Hungarian Government Submits Memorandum on Jews to Peace Conference in Paris

The Hungarian Government has submitted a memorandum to the Peace Conference outlining the measures taken by the present regime to restore the Jews in Hungary to their full civil, economic, social and religious rights, the Jewish Telegraphic Agency learned today.

The memorandum lists 38 laws providing for the return of Jewish rights and property, which have been passed since the end of the war, It also reveals that 16 other restitution and rehabilitation laws are planned for the Jews, including the government’s renunciation of the property of Jews who died heirless and other unclaimed Jewish property, Such property, the document asserts, will be turned over to a central Jewish charitable institution.

It further maintains that the government has met all the requirements laid down in a note from the American Jewish Conference, the Board of Deputies of British Jews and the World Jewish Congress to the Council of Foreign Ministers.

Declaring that it has attempted to restore the Jews to their former positions throughout the economic stratus of Hungarian society, the memorandum states that its ability to help the Jews rests on the economic position of the country. Factors influencing Hungarian economy include the present runaway inflation and the expected heavy reparations program, as well as the need to rehabilitate the entire country which was severely damaged during the war, the memorandum says, adding that it will not be possible to estimate the amount that can be repaid the Jews until after the signing of the peace treaty.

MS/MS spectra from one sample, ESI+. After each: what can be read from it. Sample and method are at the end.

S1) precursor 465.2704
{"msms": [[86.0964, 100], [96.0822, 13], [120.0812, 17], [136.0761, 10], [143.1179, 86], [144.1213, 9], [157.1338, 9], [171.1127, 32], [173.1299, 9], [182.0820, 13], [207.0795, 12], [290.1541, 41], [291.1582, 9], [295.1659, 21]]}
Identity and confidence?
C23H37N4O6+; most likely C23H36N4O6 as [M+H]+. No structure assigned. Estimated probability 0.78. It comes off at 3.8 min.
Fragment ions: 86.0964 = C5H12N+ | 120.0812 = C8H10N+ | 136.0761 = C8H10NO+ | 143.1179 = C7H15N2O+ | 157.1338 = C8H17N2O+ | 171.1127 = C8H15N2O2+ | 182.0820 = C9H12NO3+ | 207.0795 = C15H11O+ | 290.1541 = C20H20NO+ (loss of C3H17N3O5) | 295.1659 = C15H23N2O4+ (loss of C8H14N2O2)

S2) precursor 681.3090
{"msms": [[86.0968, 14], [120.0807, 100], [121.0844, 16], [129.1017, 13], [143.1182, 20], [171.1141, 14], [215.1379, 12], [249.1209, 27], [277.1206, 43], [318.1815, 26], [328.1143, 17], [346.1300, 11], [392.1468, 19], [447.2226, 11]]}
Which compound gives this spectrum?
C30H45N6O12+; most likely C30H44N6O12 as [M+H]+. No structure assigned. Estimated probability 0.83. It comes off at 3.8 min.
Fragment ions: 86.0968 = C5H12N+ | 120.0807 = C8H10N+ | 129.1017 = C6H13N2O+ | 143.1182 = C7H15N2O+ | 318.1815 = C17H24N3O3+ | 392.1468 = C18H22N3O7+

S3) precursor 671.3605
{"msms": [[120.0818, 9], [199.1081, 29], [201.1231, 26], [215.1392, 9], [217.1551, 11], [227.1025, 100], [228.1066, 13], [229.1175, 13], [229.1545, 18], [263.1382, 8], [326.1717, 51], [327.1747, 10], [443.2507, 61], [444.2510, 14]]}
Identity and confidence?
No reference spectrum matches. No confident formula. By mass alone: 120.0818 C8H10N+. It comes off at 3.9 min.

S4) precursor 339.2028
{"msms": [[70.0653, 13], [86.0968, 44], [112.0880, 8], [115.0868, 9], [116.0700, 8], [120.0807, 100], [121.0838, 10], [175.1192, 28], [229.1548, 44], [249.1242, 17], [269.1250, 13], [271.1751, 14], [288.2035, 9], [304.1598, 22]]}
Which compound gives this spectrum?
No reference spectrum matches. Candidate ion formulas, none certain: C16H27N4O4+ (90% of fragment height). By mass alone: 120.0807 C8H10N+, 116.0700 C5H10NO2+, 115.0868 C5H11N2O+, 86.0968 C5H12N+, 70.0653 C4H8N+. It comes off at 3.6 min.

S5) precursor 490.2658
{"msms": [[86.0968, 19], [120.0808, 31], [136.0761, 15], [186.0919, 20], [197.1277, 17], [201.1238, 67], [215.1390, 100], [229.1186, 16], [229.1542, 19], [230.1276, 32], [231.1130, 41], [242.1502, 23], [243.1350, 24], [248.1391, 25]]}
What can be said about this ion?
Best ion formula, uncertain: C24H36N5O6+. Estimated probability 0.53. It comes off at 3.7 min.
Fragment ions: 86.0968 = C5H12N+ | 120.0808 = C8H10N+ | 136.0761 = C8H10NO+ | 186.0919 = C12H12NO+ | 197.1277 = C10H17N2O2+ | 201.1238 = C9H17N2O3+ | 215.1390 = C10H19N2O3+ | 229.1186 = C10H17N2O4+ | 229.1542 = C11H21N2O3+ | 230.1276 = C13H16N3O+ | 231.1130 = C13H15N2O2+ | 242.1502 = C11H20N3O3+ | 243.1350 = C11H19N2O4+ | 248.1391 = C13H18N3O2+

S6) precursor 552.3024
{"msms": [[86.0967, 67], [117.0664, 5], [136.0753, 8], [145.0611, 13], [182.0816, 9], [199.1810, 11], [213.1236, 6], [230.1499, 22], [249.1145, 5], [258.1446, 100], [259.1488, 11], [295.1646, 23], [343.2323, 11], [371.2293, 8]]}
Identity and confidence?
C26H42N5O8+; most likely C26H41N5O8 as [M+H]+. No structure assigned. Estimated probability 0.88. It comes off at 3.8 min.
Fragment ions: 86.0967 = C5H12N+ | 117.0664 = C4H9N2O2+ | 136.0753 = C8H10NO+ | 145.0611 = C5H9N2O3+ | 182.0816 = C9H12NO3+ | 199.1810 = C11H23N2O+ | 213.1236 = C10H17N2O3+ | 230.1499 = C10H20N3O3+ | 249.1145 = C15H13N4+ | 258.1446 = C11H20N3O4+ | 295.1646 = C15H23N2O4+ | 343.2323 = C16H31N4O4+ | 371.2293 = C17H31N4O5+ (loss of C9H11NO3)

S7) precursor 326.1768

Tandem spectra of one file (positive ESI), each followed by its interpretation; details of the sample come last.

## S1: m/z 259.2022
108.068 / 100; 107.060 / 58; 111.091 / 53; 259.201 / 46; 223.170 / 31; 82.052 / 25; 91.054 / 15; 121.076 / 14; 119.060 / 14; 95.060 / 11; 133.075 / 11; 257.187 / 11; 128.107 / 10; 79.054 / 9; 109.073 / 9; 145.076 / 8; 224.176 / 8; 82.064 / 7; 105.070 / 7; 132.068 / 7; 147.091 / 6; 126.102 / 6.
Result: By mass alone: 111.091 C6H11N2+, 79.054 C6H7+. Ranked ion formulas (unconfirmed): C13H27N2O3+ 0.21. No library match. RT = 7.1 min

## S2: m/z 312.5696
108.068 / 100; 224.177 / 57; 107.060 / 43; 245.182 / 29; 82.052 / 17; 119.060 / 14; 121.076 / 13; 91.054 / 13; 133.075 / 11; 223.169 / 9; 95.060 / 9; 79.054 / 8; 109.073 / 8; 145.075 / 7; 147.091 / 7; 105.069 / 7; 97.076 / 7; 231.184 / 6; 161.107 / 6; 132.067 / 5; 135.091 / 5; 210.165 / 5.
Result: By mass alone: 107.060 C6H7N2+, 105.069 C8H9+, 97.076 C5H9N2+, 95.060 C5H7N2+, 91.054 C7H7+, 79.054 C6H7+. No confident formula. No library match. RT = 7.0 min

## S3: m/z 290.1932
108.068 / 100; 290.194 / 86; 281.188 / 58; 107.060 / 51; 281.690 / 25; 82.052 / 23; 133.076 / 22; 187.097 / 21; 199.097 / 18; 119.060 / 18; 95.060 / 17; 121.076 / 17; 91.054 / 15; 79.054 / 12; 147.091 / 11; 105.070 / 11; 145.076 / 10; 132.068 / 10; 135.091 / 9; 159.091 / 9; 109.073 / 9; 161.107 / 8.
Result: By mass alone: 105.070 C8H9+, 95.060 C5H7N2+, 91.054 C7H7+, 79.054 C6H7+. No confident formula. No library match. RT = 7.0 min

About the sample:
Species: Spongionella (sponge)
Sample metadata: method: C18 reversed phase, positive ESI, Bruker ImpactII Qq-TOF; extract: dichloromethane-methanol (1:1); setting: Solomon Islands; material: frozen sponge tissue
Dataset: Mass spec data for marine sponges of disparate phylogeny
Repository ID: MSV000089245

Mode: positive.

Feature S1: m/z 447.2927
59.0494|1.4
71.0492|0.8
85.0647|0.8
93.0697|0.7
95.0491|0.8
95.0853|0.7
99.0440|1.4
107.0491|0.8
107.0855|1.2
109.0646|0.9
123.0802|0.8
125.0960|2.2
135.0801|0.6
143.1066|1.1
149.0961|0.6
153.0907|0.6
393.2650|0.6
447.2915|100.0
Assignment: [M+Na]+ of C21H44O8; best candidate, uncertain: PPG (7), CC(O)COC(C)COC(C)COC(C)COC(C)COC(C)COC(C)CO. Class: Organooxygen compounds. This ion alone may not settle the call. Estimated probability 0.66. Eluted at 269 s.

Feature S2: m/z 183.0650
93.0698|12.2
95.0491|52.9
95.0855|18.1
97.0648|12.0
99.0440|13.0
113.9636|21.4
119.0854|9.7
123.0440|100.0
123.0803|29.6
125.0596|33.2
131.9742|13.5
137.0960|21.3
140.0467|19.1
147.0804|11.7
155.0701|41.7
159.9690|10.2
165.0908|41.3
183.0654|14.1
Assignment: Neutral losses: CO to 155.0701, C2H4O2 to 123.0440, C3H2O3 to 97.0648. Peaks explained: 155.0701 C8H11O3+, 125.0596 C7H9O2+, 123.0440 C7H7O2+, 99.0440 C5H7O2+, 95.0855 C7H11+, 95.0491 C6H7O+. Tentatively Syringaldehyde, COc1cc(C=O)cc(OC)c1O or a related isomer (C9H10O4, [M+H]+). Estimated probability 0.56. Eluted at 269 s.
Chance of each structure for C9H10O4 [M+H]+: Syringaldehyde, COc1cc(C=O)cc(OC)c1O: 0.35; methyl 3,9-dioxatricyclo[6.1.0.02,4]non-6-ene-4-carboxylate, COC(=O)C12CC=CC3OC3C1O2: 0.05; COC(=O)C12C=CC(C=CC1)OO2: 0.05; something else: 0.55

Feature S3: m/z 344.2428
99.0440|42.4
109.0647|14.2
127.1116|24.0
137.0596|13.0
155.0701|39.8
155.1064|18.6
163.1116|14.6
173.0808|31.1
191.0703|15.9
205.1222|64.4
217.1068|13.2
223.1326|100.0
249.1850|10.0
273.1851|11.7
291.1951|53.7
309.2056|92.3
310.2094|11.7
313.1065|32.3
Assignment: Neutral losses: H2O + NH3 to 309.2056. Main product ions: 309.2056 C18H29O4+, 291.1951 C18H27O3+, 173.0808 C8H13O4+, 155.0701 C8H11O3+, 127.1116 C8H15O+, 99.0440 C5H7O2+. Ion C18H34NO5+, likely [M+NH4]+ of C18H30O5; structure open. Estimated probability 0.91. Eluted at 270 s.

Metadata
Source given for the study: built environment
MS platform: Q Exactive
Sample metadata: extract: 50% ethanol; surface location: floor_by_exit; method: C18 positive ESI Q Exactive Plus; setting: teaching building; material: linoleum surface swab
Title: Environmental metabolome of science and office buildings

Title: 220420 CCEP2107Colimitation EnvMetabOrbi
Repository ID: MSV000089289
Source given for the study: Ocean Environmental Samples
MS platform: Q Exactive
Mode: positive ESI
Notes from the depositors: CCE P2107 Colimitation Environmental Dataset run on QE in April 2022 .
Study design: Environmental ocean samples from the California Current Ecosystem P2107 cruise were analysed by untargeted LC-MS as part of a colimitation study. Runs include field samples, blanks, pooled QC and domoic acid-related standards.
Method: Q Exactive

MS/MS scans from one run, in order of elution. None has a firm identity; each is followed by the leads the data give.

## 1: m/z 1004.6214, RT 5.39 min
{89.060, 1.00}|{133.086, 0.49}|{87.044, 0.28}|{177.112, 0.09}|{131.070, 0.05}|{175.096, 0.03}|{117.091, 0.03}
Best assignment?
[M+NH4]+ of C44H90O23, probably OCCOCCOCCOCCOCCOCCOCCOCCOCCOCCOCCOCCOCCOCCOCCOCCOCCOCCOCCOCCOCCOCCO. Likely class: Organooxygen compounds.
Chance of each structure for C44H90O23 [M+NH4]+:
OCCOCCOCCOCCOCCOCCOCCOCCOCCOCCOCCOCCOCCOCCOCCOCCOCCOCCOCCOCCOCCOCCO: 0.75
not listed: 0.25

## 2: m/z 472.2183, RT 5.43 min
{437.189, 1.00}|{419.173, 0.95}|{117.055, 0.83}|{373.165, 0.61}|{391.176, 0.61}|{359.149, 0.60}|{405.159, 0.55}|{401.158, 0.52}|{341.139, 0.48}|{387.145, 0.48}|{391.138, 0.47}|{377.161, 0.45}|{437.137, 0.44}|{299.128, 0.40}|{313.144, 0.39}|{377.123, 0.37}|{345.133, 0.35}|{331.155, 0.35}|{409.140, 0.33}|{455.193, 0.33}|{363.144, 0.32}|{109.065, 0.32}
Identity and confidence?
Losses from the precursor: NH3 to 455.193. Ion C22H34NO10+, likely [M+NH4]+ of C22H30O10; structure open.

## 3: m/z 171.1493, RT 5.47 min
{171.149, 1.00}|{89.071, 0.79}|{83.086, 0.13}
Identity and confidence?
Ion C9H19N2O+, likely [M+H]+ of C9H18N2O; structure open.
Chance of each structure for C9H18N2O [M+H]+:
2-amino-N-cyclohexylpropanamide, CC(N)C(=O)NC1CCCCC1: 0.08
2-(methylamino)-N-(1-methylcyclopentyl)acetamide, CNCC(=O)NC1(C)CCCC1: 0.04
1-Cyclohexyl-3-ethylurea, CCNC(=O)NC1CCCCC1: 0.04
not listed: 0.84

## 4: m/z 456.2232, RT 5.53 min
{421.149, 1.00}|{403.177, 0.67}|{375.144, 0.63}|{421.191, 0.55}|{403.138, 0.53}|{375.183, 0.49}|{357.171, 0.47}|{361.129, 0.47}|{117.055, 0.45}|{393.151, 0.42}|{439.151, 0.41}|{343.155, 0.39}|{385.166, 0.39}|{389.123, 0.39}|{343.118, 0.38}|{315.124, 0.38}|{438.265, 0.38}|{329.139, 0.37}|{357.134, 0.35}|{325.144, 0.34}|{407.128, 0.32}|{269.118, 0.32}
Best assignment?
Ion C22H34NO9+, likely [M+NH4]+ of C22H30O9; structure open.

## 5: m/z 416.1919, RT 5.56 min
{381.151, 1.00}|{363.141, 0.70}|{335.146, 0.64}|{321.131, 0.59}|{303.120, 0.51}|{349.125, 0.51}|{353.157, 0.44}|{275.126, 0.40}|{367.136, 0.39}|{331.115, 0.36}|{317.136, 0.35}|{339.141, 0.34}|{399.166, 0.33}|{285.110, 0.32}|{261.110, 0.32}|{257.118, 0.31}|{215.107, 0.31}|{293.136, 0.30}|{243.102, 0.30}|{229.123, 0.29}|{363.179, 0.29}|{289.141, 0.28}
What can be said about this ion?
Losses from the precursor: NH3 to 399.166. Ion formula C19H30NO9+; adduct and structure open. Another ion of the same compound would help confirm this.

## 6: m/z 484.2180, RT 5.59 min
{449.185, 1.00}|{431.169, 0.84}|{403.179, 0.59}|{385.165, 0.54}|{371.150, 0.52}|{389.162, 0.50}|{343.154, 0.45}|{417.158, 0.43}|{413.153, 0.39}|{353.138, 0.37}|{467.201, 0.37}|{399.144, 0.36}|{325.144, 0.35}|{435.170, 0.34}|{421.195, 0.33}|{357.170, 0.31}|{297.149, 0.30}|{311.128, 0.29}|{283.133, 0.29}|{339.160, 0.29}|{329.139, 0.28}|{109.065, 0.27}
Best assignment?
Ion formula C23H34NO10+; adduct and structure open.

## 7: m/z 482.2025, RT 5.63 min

The fact that 250,000 Hungarian Jews are alive in Hungary today is due to the active cooperation of the democratic forces in Hungary and of large sections of the population, the memorandum says. It relates in detail the attempts of the Nazis and some collaborating ministers to deport and exterminate the Jews. It points out that in the provinces generally, these attempts were successful, but that in Budapest where slightly under half the Jews in Hungary resided, the deportations were not as effective. The chief ministers responsible for these crimes have been executed, the memorandum says.

Taking up the problem of anti-Semitism since the end of the war, the document reveals that all anti-Jewish excesses have occurred only in the provinces, and under circumstances which point to active incitement by remnants of the fascist groups still at large in the country. It declares that the government is making every effort to apprehend and punish the criminals and has embarked upon a campaign to educate those sections of the population which are still infected by Nazi propaganda.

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